In July, the UN Conference on Trade and Development (UNCTAD) issued the 2012 World Investment Report (WIR), which revealed that foreign direct investment (FDI) inflows into Taiwan amounted to US$1.96 billion last year. This figure was the worst among East and Southeast Asian countries, and put Taiwan in the second-lowest place worldwide, only ranking above Angola.
The news has triggered criticism of the government’s efforts to boost the economy and has also spurred some immediate responses from the government in considering new initiatives for promoting foreign investment.
However, a quick fix can hardly cure a chronic illness, nor can it be expected to bring any substantial results. Without a thorough understanding of why Taiwan is no longer attractive for FDI and a prudent blueprint for the future role of FDI in Taiwan’s economy, any reckless pro-FDI policy will not address the root cause of the problems.
UNCTAD’s report highlighted more issues than just the FDI deficit. For example, the report’s FDI Attraction Index, which evaluates countries’ success in attracting FDI over the past three years, indicated that the economies of Taiwan’s neighbors Hong Kong and Singapore had made remarkable achievements in drawing FDI, and were respectively ranked No. 1 and No. 3 in the world.
By contrast, Taiwan’s ranking had declined for the fourth consecutive year, dropping to 151st place last year. The report also pointed out that China and Indonesia are ranked No. 1 and No. 4 as the most likely destinations for FDI worldwide in the period 2012-2014.
Similarly, other Asian countries, such as Thailand, Vietnam, Japan, South Korea and Malaysia, are also in the top 20. Taiwan remains anonymous and unattractive in the eyes of global multinational executives.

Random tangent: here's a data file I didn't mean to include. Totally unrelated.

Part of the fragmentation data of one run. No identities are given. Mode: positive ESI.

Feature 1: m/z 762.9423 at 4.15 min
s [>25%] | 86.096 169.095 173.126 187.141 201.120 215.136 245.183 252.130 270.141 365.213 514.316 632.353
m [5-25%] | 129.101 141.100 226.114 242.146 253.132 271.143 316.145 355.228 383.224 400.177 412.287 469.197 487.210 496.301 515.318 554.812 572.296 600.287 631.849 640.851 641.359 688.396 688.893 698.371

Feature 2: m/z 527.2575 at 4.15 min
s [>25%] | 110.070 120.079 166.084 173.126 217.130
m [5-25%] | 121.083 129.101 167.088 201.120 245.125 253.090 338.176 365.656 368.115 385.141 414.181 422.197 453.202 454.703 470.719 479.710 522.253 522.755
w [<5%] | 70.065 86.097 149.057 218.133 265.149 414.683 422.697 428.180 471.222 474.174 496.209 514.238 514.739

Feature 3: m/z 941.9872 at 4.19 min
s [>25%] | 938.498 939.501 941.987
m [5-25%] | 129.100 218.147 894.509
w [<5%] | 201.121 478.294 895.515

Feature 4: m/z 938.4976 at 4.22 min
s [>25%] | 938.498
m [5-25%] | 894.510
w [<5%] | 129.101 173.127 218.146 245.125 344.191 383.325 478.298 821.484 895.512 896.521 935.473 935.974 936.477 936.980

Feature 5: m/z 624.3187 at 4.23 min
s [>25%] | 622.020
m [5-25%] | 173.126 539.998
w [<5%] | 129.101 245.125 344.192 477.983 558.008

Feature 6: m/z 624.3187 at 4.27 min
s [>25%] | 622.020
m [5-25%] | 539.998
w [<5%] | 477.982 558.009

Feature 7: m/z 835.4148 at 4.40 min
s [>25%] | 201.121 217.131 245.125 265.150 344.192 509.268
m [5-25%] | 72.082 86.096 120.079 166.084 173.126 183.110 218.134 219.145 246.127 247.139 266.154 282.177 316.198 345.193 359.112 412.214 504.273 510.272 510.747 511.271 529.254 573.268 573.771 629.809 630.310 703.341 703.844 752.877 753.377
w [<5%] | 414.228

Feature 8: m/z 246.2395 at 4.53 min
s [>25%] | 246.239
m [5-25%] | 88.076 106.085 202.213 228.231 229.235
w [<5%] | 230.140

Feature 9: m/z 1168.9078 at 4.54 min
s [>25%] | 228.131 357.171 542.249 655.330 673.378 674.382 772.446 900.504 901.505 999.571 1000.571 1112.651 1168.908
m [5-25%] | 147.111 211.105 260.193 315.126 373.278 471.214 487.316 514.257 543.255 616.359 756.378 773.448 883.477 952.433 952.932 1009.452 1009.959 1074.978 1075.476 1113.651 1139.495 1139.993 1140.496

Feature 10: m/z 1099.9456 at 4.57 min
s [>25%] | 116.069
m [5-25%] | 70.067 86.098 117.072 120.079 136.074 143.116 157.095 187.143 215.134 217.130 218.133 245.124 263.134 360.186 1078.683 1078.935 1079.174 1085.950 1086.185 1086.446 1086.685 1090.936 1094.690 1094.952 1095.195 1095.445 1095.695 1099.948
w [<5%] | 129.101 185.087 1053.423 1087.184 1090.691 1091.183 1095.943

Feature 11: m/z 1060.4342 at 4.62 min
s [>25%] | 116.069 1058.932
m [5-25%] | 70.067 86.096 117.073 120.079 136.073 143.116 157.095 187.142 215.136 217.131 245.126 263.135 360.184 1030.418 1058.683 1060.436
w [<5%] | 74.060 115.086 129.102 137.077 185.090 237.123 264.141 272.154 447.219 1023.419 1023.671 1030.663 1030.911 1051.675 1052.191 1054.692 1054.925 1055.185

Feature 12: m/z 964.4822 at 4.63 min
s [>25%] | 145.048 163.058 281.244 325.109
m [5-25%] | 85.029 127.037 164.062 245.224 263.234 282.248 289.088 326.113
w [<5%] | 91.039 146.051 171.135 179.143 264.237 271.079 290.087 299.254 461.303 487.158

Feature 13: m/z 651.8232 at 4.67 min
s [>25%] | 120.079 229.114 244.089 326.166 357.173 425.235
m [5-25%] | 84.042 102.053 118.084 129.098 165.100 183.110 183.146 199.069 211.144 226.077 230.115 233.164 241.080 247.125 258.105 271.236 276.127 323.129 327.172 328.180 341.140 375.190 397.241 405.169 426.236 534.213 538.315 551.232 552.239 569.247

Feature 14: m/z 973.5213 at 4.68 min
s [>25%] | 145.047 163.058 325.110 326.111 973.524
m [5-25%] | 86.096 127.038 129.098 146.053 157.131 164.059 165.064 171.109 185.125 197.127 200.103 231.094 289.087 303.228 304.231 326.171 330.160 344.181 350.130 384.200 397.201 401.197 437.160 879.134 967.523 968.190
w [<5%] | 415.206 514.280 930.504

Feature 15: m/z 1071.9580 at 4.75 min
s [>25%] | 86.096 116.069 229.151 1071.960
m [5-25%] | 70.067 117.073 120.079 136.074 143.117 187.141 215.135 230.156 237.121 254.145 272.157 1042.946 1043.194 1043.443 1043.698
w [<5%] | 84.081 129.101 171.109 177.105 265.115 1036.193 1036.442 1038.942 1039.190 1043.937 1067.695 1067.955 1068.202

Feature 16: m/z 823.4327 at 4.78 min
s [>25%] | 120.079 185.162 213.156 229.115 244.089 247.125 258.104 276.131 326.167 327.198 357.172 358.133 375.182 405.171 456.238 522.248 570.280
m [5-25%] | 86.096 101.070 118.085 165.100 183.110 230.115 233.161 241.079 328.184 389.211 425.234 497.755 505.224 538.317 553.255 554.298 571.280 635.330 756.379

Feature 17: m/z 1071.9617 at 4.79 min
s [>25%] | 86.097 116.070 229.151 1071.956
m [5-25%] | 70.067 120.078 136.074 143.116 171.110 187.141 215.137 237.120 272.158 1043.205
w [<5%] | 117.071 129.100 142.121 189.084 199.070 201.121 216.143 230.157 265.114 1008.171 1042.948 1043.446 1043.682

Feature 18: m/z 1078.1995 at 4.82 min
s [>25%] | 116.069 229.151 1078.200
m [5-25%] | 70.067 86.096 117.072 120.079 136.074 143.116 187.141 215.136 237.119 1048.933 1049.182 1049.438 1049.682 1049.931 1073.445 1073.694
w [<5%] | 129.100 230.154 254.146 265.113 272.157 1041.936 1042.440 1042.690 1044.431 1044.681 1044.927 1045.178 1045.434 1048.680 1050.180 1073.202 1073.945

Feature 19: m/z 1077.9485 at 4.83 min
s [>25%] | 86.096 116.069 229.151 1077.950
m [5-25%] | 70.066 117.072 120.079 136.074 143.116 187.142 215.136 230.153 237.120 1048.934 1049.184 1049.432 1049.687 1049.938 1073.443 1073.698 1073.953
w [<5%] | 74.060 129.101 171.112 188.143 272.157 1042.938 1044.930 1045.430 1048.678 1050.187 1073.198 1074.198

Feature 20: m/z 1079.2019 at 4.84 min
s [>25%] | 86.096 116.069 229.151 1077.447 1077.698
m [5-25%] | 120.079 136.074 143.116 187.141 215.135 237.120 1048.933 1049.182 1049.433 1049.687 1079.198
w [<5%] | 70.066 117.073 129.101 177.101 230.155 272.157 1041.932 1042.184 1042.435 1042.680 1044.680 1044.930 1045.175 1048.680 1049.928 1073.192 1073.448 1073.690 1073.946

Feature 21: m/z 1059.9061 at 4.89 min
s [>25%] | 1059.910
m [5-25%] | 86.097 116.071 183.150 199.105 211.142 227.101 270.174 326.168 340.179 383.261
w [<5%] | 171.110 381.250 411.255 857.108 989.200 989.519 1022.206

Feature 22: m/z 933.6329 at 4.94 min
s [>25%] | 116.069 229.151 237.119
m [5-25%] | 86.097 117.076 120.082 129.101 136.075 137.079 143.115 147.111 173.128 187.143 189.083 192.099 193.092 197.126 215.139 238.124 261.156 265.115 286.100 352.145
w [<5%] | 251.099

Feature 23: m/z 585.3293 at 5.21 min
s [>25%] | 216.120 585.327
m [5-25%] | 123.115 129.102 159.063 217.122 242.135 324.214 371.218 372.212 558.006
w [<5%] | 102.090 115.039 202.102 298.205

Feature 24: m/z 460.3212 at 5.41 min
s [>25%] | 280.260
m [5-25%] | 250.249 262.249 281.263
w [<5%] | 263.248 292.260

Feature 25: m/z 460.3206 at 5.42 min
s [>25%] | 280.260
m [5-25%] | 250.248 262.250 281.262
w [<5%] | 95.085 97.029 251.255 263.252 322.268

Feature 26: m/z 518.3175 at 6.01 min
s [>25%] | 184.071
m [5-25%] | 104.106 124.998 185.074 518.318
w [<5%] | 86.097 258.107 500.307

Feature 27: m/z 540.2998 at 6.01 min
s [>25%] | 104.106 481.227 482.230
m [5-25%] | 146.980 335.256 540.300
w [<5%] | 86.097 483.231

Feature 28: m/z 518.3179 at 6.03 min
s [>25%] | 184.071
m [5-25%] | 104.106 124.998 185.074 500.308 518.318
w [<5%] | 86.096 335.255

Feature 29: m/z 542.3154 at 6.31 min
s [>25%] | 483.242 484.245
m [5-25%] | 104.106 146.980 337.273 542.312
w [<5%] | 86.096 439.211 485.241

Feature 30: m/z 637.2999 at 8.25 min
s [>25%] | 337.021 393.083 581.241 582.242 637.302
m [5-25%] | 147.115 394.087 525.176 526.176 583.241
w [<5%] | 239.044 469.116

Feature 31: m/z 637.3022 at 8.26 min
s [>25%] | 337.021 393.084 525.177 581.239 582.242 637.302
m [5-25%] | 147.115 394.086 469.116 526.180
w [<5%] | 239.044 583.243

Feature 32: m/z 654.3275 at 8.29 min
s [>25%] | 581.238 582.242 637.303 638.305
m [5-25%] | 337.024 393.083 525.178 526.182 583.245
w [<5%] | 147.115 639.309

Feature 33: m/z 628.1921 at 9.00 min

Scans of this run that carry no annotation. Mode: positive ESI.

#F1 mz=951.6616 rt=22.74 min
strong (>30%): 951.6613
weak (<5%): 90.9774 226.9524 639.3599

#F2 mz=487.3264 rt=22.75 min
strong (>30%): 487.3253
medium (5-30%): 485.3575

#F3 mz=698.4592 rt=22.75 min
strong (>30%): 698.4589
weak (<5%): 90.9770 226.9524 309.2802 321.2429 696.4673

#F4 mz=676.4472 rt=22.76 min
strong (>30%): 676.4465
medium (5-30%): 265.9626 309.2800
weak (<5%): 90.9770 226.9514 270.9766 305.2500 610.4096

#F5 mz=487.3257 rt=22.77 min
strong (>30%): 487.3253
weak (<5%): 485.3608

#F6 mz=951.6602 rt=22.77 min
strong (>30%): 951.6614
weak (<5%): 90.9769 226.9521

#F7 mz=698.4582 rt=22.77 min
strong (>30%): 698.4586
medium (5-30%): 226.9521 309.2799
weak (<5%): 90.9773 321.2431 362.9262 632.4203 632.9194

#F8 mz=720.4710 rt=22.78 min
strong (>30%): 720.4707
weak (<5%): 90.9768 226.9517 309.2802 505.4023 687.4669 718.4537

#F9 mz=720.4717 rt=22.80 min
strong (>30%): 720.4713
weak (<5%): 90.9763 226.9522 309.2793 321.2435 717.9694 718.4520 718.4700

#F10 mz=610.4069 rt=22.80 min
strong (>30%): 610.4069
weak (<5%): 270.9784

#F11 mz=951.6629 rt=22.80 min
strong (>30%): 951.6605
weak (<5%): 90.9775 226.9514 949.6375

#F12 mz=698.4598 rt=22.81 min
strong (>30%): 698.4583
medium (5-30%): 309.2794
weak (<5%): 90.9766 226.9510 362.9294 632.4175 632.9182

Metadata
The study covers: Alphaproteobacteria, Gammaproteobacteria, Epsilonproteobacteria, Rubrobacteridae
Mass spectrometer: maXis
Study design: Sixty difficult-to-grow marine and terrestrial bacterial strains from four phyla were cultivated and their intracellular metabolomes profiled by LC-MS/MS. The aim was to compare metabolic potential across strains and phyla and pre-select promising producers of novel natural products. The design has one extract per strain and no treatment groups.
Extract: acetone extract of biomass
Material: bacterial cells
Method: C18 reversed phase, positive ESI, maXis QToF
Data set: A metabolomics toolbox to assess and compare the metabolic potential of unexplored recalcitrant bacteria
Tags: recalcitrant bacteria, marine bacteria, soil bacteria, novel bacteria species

This disheartening reality is actually a wake-up call. If policy-makers have listened carefully, perhaps, they might be able to find the correct prescriptions to cure the anemia of Taiwan’s foreign investment.
Before pondering how to formulate feasible measures to attract FDI, policymakers should ask themselves a few key questions: Why does Taiwan need FDI? What kind of FDI should it look for? And what would be the expected contribution of FDI to Taiwan’s economy? The more unequivocal answers policymakers have, the better chance the government has of forming precise and effective policies to entice FDI.
FDI has been a major factor behind economic globalization. For a host country, FDI inflows bring numerous benefits, including the spread of technologies, dissemination of know-how and managerial skills, enhanced employment opportunities, facilitation of capital flows, and so on.
However, FDI can also induce adverse effects and unpleasant controversies, like the exploitation of labor and environmental destruction. Considering the various costs and benefits of FDI, the question of why Taiwan needs to devote effort to encouraging FDI becomes the foremost issue to be considered.
Does Taiwan lack the required FDI for capital formation to propel the economy? The answer is negative. Although official statistics show that Taiwan’s private investment rate has been declining for years, Taiwan’s FDI outflows have been on the rise, particularly the FDI outflows to China.
Moreover, despite the shrinking average wage, speculative ventures in Taiwan’s stock and real-estate markets have barely been restrained, while skyrocketing housing prices also show no sign of weakening. In other words, as a result of the government’s loose monetary policy, private capital is quite abundant.